We do not simply hold gold as an inflation hedge, both because gold doesn't always appreciate during inflation (consider the price of gold in Dollars in the 1990's) and because the most essential role of gold is to preserve wealth across a currency collapse.

        Gold mining stocks are more volatile than gold, usually crash along with other stocks in a major crash, often don't track the price of gold, and don't reliably preserve wealth across a currency collapse.
        In addition, mining is VERY capital intensive. If liquidity dries up, it can destroy a mining operation and a balance sheet recession is characterized by liquidity problems. Also, mining costs are very sensitive to increases in energy prices, something that seems so simple as tire replacement can become very expensive quickly. The tires are huge, and get worn out frequently. They cost a lot as do many of the mining inputs.

        And to re-emphasize one of TPC's points, the industry is rife with fraud.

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        • #5
          Re: Question for the smart people

          Originally posted by rabot10 View Post
          Americas Bubble Economy says to stay out of PM stocks. I have read more than a few posts reiterating that point on the message board.

          Why is my question?
          If PMs do what most of us think they will do, shouldn’t they explode. Just asking cuz I don’t know.
          Mining company profits = gold price - expenses.

          In a heavy inflationary environment, expenses may well go up faster than gold, actually reducing profits.

          Plus, of course, the issue of counterparty trust. In a time of crisis, would you really believe what the mining company executives are telling you?

          The same profit equation holds for general stocks -- inflation, in general, is not a good thing for company profitability. Plus, high inflation may eventually end up drawing money out of the market in order to pay expenses. The combination means the general market is at risk, too, in a high inflation scenario -- and if the market takes a dive, there's good reason to believe that it could drag miners with it. Decoupling may happen at some stage, but I don't think we're there yet.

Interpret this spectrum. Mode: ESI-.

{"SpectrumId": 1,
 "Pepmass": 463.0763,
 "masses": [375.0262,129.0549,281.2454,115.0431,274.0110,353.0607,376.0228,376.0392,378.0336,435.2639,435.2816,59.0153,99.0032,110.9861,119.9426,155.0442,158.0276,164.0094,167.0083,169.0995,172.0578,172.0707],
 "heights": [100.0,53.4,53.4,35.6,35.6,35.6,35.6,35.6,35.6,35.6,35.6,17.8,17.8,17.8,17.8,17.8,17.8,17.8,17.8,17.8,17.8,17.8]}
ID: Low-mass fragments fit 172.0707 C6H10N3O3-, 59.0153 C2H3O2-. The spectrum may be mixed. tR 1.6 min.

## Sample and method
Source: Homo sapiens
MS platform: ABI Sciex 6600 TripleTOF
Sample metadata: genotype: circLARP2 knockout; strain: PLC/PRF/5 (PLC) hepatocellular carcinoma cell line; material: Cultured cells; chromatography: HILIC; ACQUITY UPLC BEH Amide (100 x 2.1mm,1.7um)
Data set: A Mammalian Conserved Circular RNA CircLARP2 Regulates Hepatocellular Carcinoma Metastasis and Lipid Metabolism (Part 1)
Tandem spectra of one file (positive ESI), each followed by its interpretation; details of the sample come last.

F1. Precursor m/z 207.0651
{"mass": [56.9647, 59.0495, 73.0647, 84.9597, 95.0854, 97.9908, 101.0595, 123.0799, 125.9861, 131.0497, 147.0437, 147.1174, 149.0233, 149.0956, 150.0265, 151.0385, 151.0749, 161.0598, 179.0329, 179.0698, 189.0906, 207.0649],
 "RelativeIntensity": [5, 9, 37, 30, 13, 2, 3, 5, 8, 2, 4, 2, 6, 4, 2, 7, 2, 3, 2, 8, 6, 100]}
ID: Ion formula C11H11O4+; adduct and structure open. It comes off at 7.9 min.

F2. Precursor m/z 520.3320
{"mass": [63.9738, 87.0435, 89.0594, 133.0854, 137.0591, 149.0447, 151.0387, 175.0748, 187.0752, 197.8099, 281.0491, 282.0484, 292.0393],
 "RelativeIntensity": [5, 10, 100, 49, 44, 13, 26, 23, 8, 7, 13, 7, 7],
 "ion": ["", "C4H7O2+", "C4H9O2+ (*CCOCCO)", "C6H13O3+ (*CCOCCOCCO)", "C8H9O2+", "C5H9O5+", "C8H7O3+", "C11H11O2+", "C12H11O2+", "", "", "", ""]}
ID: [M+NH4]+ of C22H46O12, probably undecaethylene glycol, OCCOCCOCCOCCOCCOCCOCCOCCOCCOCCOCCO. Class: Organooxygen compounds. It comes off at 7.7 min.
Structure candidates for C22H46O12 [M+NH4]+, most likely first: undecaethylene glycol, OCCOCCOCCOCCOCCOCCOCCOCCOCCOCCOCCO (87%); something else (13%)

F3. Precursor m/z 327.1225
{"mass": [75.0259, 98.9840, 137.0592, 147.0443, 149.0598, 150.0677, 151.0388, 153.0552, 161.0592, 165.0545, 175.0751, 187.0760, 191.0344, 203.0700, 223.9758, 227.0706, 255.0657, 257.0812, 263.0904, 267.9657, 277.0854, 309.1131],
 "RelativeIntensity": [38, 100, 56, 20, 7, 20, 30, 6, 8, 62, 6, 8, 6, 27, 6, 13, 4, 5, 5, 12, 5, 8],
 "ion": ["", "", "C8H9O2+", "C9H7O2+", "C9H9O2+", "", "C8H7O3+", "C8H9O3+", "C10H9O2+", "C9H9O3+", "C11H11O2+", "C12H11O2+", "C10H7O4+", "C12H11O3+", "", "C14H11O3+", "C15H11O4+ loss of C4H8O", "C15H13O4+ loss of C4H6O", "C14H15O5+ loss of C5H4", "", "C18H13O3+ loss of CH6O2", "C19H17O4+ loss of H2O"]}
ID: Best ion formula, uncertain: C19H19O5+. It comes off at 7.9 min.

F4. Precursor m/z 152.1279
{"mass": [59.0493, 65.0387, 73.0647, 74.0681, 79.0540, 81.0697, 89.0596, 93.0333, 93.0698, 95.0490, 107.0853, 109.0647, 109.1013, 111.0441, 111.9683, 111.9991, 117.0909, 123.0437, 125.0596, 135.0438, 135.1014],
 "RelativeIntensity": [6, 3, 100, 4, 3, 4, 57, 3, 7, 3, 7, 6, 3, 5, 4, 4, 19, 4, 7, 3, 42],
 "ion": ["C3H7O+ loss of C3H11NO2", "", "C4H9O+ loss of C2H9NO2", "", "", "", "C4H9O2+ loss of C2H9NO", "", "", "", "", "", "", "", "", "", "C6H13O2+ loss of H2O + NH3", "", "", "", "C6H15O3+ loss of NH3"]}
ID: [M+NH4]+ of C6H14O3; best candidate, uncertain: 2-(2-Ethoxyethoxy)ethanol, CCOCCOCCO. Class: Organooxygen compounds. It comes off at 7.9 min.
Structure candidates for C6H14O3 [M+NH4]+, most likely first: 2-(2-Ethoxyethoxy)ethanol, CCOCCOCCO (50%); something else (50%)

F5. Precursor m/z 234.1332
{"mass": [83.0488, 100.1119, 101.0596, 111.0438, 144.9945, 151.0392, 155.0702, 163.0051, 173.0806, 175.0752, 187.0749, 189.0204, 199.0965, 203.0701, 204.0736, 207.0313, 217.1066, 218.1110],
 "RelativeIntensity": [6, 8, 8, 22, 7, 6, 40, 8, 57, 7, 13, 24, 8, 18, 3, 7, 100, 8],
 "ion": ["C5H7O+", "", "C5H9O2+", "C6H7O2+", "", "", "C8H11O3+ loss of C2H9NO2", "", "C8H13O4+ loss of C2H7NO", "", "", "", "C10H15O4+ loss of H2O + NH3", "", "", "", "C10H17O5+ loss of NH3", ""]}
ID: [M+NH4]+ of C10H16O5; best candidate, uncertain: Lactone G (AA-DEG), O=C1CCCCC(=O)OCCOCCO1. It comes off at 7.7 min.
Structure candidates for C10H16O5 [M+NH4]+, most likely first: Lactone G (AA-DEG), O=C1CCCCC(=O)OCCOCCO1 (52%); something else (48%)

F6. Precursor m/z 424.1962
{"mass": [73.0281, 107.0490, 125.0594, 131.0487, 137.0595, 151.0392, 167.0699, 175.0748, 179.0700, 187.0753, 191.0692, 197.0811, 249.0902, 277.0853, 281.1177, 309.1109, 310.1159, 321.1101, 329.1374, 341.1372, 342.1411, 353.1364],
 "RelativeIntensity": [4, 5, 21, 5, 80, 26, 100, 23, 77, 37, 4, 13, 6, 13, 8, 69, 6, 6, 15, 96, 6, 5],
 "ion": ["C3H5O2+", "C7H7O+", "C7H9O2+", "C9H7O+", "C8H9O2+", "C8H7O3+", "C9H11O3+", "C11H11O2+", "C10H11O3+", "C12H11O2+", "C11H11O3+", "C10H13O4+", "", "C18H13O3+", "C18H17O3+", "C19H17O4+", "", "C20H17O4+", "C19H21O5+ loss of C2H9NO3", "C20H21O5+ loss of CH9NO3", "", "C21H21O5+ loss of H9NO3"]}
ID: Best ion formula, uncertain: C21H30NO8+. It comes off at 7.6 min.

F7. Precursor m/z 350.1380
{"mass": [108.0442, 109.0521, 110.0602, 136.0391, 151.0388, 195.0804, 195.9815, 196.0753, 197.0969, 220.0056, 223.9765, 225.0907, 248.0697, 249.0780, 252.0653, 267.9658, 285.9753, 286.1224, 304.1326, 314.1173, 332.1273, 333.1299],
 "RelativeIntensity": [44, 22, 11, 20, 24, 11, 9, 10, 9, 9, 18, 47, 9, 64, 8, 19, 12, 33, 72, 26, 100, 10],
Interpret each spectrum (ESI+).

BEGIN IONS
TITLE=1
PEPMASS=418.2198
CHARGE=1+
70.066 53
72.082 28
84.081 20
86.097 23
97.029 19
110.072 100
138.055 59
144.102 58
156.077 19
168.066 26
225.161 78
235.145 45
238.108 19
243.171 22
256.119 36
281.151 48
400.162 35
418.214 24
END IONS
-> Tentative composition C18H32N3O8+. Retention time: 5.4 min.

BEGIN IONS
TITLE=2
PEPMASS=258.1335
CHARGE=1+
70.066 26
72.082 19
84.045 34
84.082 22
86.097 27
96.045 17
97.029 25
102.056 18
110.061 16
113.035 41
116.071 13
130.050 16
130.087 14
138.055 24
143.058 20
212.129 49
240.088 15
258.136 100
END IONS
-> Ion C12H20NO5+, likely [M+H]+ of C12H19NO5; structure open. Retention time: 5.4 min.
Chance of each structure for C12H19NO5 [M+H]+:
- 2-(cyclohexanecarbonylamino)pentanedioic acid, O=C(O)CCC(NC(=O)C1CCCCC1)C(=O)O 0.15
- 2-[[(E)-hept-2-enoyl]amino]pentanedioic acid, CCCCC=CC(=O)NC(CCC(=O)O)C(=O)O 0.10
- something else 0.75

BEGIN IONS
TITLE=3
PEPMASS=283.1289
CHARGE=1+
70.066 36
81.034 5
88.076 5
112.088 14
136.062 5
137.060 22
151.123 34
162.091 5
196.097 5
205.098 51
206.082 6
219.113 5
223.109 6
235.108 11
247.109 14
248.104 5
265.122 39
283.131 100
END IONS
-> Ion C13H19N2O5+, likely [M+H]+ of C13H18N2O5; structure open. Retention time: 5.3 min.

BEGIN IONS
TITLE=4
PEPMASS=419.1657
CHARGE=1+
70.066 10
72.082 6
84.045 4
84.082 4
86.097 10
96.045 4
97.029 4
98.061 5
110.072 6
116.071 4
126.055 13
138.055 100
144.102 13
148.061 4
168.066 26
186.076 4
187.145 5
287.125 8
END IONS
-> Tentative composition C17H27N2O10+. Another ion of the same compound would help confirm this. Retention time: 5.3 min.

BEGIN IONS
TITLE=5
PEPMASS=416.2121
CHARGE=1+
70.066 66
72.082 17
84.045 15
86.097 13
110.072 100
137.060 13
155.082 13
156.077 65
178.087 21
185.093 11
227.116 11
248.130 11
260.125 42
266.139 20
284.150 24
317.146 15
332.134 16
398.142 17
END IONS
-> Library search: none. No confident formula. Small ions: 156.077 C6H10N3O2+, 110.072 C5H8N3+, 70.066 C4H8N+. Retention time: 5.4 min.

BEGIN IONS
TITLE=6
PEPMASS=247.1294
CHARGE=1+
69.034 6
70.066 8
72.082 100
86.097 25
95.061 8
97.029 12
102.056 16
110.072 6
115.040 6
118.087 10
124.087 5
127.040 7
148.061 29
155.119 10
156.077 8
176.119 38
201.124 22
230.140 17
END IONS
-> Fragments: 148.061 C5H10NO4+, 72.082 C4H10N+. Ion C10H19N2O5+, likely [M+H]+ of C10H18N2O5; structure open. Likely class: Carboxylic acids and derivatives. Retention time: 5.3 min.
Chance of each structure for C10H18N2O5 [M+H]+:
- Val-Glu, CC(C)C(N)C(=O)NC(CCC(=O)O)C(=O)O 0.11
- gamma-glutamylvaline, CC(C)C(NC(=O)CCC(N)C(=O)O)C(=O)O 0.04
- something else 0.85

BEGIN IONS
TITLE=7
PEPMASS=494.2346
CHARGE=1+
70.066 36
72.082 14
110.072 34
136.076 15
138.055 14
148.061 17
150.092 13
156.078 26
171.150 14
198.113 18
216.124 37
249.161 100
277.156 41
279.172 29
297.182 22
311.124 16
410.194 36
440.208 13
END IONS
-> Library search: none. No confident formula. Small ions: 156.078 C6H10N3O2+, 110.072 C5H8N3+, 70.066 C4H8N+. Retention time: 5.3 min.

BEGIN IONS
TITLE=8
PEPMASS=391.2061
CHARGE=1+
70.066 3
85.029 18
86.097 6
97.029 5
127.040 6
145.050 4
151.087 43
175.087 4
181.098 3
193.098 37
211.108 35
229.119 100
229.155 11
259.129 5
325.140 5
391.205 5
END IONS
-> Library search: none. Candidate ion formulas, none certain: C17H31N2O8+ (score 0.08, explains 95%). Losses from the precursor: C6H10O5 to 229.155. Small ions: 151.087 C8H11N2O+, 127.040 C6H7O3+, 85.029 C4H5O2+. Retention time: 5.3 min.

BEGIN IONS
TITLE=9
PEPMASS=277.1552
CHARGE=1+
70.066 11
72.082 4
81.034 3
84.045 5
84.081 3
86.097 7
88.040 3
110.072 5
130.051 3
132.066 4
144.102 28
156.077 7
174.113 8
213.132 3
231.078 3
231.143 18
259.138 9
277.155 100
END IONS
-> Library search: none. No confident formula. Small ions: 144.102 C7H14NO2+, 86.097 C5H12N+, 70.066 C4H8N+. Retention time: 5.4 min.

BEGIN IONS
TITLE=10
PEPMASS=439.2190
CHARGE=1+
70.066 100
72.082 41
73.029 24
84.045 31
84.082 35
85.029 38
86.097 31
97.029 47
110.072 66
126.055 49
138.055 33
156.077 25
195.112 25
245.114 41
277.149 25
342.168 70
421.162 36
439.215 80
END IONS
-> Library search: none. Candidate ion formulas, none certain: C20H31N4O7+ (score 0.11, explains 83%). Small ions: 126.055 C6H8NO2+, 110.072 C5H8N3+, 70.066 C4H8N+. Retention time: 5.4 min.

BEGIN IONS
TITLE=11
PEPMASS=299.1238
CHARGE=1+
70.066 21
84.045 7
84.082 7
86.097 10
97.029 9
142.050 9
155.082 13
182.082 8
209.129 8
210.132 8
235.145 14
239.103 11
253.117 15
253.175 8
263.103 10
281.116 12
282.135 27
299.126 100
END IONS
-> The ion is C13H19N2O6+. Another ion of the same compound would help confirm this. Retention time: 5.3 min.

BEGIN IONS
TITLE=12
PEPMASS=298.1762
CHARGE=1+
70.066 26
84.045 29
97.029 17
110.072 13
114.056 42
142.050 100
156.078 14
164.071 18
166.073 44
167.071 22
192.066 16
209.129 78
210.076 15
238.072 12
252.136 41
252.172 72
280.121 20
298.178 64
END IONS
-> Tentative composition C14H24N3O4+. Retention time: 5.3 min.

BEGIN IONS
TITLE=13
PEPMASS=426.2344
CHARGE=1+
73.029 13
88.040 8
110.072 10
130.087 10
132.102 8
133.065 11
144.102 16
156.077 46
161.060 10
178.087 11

Another way to think about it is that I don't buy gold mining stocks for the same reasons central banks don't buy mining stocks: too many unknowns. That's the last thing you need if the economy goes crazy, just when you would really need the gold.
          Last edited by Sharky; 09-27-10, 10:03 AM.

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          • #6
            Re: Question for the smart people

            Originally posted by Jay View Post
            And to re-emphasize one of TPC's points, the industry is rife with fraud.
            It's been true for a hundred years or more.
            Mark Twain defined a gold mine as a hole in the ground with a liar standing by it.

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            • #7
              Re: Question for the smart people

              PM miners are like low pedigree thoroughbred racehorses.

              Sure, they can win a race and get big odds and stud fees.

              But in the meantime, you gotta feed 'em (energy), train 'em (management), and hope they don't break a leg (get nationalized).

              And the odds are high against their winning a race because they're already long odds.

              The big miners are like high pedigree thoroughbreds: They have better odds, but equally less rewards for much of the same operational risks.

              Miners like thoroughbreds should primarily be treated as expensive hobbies.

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              • #8
                Re: Question for the smart people

                I did so well in PM's. Never sold. Watched most of the gains disappear. Stops don't work because of the volitility. The few I still have are doing well. GDX, SLW, GG. They go up like crazy on good days and months, and go down like crazy on the bad days and months. I'm sure this helped. (insert smiley here)